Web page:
The Economist published a challenging article about management research: "Practically irrelevant". The tile speaks for itself. It is observed that business schools (as all other academic disciplines) are evaluated on the quality of research and this according to its academic qualities. It is published in journals that never ever a business man will read, and I would even suggest more, that also most academics don't read. How the hell could you read all the publications appearing today? We have indeed created a self-fulfilling prophecy where the volume and the rankings are more important than the contribution. The Economist suggests that while preparing their students for the real world, they research a theoretical world: does academic research contribute anything to business ?
It is AACSB (amongst others) that have refueled the debate (that is an old one anyway). They forget for a moment that it are mainly those accrediting bodies and periodicals like the Financial Times that have an almost extravagant impact on that publications policy.
Academic tradition (as in any discipline) became publish or perish, not contribute or perish. Careers depend on it. The Economist correctly suggest that mindsets need to be undone. It is not about disciplines but about contribution to innovation. And how to rank the outsider; the outsider that is probably really extending the frontiers of knowledge.
I am not convinced that the solution suggested (more implication of business) is the right one. Since the pharmaceutical companies are sponsoring most of pharmaceutical research it is not surprising that most research goes to diseases of the wealthy world (that can pay the drugs) and not to the most devastating diseases. The problem is career technical (how to succeed an academic career; something which could be managed differently by the business schools) and epistemological (do we really only need rational, quantitative and reductionist research). The economist puts the finger on that sour spot: quantitative, reductionist research doesn't add a lot to the understanding of human behavior. We know it, but we continue. And at the end of the day, the researcher is inventing an interesting problem that can be researched (technically) but that has no relevance anymore.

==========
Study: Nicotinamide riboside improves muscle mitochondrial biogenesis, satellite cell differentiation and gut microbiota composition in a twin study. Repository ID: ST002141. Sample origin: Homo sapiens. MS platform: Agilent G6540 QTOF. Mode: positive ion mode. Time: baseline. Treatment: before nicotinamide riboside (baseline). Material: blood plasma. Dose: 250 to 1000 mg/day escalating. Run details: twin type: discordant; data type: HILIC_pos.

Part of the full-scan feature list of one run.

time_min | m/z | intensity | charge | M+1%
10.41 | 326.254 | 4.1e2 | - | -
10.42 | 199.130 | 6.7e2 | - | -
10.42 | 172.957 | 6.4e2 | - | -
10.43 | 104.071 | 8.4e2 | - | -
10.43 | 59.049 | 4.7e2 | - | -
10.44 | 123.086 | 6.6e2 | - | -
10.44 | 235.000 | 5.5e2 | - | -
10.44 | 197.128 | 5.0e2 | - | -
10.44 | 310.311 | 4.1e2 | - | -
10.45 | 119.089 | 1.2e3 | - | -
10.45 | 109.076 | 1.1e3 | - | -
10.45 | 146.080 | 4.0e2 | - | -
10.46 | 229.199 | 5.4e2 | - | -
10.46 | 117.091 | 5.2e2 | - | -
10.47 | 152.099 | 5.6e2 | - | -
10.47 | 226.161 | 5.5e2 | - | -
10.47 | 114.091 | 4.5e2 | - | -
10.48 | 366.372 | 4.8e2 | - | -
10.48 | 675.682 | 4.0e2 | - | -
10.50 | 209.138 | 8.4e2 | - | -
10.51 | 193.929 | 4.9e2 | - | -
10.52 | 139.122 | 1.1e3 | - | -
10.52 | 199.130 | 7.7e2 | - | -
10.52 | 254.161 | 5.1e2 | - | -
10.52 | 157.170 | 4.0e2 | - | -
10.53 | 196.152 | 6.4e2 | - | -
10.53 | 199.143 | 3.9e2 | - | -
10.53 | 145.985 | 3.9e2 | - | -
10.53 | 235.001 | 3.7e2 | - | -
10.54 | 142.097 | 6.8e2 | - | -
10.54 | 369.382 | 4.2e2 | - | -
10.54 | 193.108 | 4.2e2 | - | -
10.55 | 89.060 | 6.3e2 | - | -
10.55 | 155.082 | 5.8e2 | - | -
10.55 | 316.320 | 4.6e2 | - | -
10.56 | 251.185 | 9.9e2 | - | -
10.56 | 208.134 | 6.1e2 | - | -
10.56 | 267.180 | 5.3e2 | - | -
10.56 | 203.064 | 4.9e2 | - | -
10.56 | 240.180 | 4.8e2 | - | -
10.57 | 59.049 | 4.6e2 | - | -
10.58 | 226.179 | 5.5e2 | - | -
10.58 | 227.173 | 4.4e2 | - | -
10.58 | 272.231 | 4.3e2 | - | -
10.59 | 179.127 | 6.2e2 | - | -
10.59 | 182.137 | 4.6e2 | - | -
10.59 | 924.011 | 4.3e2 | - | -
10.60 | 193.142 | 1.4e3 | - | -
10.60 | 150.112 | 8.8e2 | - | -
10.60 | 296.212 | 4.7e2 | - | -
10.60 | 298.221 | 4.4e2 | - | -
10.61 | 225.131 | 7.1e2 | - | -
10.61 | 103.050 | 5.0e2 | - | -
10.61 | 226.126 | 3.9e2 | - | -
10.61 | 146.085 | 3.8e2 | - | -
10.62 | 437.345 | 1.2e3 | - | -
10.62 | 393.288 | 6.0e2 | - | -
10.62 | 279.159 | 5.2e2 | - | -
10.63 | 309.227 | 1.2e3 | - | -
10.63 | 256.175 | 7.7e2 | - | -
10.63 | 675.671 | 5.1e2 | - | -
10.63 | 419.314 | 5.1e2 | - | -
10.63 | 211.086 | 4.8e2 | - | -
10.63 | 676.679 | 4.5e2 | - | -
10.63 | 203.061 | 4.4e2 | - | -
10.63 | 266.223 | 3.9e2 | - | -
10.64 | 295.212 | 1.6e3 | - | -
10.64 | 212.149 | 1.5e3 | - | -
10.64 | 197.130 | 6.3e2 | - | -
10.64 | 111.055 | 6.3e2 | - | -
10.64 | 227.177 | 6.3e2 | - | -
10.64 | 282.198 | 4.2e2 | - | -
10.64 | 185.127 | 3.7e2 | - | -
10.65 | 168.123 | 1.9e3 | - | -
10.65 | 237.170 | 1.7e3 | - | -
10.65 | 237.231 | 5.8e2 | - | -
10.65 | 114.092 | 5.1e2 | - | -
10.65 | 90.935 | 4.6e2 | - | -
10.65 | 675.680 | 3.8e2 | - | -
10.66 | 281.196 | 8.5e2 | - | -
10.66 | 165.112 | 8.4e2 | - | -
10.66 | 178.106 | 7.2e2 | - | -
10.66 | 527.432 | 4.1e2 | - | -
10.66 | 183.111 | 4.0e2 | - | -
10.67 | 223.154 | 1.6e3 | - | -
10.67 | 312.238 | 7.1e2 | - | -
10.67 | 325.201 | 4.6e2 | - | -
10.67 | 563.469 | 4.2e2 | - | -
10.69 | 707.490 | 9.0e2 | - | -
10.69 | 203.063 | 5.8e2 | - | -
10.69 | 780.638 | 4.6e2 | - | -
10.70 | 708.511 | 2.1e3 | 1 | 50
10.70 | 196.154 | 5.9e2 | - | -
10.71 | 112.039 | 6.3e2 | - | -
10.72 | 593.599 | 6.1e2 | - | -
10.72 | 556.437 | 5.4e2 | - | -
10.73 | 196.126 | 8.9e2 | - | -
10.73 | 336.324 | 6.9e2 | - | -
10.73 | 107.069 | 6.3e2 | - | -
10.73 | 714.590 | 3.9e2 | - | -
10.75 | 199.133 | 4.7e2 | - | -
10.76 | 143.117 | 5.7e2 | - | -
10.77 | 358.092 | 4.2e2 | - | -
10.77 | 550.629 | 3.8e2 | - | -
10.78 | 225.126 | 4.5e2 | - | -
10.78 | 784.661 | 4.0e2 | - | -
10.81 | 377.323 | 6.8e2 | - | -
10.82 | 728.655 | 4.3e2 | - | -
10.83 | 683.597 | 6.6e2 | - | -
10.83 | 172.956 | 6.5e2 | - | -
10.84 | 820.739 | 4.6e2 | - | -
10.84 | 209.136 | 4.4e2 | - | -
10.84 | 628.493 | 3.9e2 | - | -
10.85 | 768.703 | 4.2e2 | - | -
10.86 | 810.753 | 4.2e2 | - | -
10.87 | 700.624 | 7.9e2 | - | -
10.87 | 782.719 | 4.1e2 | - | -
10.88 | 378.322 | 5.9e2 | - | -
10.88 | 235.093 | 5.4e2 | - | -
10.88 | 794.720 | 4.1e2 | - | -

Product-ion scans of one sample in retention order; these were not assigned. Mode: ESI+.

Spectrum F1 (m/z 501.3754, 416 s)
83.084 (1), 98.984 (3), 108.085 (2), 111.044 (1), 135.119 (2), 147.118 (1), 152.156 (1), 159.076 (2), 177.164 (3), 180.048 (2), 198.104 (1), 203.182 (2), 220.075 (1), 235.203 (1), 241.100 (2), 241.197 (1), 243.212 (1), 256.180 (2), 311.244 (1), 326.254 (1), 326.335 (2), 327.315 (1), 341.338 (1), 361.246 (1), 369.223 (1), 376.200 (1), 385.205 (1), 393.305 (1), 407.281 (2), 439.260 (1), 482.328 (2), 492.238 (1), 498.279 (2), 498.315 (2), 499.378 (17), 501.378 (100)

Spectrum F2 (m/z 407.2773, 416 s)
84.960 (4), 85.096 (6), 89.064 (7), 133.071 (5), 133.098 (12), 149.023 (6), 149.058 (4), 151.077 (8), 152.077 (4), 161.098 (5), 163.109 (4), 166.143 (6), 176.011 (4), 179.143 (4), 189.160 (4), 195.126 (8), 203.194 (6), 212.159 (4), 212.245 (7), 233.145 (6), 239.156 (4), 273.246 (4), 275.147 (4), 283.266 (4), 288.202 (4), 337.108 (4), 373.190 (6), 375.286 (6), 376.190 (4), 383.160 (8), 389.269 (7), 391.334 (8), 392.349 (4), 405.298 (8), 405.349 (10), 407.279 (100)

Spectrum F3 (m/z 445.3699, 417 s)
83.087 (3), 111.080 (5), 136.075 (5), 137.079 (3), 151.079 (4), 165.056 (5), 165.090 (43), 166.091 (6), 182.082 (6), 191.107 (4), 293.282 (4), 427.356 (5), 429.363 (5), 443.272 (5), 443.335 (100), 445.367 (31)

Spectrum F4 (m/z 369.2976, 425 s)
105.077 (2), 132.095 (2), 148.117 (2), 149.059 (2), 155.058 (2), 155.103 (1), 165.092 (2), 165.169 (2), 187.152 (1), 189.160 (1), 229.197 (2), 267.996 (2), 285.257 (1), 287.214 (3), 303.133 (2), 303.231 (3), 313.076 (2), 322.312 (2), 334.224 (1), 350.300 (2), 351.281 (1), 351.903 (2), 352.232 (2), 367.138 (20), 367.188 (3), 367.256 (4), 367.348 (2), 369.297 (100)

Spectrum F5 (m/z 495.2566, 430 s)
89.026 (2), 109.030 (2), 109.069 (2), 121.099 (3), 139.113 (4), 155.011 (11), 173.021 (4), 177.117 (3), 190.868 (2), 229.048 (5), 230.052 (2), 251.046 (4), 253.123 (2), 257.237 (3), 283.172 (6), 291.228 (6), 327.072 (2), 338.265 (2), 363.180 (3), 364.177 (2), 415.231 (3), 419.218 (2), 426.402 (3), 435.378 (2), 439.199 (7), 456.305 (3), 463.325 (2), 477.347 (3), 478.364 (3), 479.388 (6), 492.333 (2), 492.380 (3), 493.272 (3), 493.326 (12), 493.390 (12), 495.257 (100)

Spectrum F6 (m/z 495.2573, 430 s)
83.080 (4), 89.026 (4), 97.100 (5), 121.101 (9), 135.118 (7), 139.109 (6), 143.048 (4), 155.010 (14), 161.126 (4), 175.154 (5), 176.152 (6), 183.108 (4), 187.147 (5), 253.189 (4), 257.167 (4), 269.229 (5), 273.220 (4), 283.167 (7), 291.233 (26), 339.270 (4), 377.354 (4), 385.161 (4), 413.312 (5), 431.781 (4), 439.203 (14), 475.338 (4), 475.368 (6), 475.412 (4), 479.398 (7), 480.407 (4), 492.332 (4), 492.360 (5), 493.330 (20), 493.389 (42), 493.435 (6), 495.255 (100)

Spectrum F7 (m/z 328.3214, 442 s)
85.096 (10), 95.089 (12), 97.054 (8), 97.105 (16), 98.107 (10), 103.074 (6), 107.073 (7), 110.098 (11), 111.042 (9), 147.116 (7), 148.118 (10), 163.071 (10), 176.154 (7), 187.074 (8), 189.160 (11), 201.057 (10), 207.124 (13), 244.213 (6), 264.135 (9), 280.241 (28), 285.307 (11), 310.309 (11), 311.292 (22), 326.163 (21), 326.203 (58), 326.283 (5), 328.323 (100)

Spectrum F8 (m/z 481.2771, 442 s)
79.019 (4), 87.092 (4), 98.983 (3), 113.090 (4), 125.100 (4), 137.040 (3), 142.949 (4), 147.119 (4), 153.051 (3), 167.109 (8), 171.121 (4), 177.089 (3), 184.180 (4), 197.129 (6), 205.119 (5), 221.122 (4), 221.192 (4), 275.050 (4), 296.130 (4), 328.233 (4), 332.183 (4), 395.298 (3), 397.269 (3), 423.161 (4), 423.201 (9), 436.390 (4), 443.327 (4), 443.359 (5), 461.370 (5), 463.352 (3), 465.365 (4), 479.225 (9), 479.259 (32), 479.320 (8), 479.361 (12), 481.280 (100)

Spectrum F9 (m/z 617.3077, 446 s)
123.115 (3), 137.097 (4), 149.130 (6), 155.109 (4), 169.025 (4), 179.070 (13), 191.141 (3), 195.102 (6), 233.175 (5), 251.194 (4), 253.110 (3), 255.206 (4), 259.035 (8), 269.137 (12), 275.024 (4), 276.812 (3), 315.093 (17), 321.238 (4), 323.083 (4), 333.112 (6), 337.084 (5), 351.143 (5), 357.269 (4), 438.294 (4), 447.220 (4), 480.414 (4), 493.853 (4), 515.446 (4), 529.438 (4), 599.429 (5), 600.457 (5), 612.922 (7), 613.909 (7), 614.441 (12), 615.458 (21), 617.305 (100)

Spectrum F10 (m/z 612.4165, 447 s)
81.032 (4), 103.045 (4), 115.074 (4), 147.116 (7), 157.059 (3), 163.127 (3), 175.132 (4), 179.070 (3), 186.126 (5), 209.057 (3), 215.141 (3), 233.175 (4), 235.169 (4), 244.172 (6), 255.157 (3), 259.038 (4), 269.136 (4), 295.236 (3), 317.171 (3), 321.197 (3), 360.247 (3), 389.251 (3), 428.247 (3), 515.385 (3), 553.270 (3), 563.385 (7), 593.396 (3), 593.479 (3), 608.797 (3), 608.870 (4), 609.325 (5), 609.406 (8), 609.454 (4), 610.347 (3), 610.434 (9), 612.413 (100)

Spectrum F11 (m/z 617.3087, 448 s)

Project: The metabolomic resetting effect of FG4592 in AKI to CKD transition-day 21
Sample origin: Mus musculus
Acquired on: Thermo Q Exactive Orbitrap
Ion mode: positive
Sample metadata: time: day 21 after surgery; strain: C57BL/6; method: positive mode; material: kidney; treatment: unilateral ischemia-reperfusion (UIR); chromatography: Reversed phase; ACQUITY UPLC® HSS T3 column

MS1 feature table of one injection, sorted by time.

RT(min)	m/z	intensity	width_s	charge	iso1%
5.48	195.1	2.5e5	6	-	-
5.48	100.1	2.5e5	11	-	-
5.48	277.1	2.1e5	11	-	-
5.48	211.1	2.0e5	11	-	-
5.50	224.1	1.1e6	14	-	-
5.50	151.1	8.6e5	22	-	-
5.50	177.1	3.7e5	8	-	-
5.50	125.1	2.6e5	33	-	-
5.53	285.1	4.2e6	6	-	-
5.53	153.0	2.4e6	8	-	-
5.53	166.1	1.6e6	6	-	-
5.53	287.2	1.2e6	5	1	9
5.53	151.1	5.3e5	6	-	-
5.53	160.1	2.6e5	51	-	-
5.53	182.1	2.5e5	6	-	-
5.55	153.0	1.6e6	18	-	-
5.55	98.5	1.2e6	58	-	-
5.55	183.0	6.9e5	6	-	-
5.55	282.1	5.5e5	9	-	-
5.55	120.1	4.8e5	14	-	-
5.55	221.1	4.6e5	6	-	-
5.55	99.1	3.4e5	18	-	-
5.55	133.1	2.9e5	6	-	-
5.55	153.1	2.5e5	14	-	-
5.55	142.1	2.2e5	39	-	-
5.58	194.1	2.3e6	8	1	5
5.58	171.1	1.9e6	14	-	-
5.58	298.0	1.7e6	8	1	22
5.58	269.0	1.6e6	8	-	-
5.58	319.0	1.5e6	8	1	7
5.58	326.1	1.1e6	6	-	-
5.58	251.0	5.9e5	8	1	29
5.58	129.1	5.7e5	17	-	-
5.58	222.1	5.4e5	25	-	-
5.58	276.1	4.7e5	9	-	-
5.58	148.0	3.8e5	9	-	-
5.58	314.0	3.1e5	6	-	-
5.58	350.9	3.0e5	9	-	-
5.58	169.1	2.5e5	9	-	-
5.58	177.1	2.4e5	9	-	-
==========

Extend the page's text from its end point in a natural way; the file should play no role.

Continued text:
We should not become consultants, though, since we have many of them already and they don't contribute necessarily either to progressing a deeper understanding of management. We need another epistemology, searching for non discovered roads yet. Re-search (searching what already has been searched) can only lead to re-finding (finding what already has been found.
Maybe we should be courageous enough to start searching into a new management paradigm, as was suggested on the Global Compact summit in Geneva, July 2007 (see my earlier post), or during the IONS conference last August in Palm Springs (also see my earlier post).
I agree with the analysis of the Economist, but not with its remedy. Let us be a bit more courageous and contribute indeed a new conceptual (conceptual indeed) understanding of management practice (and not theory). Most probably, we are not going to find that in our A journals.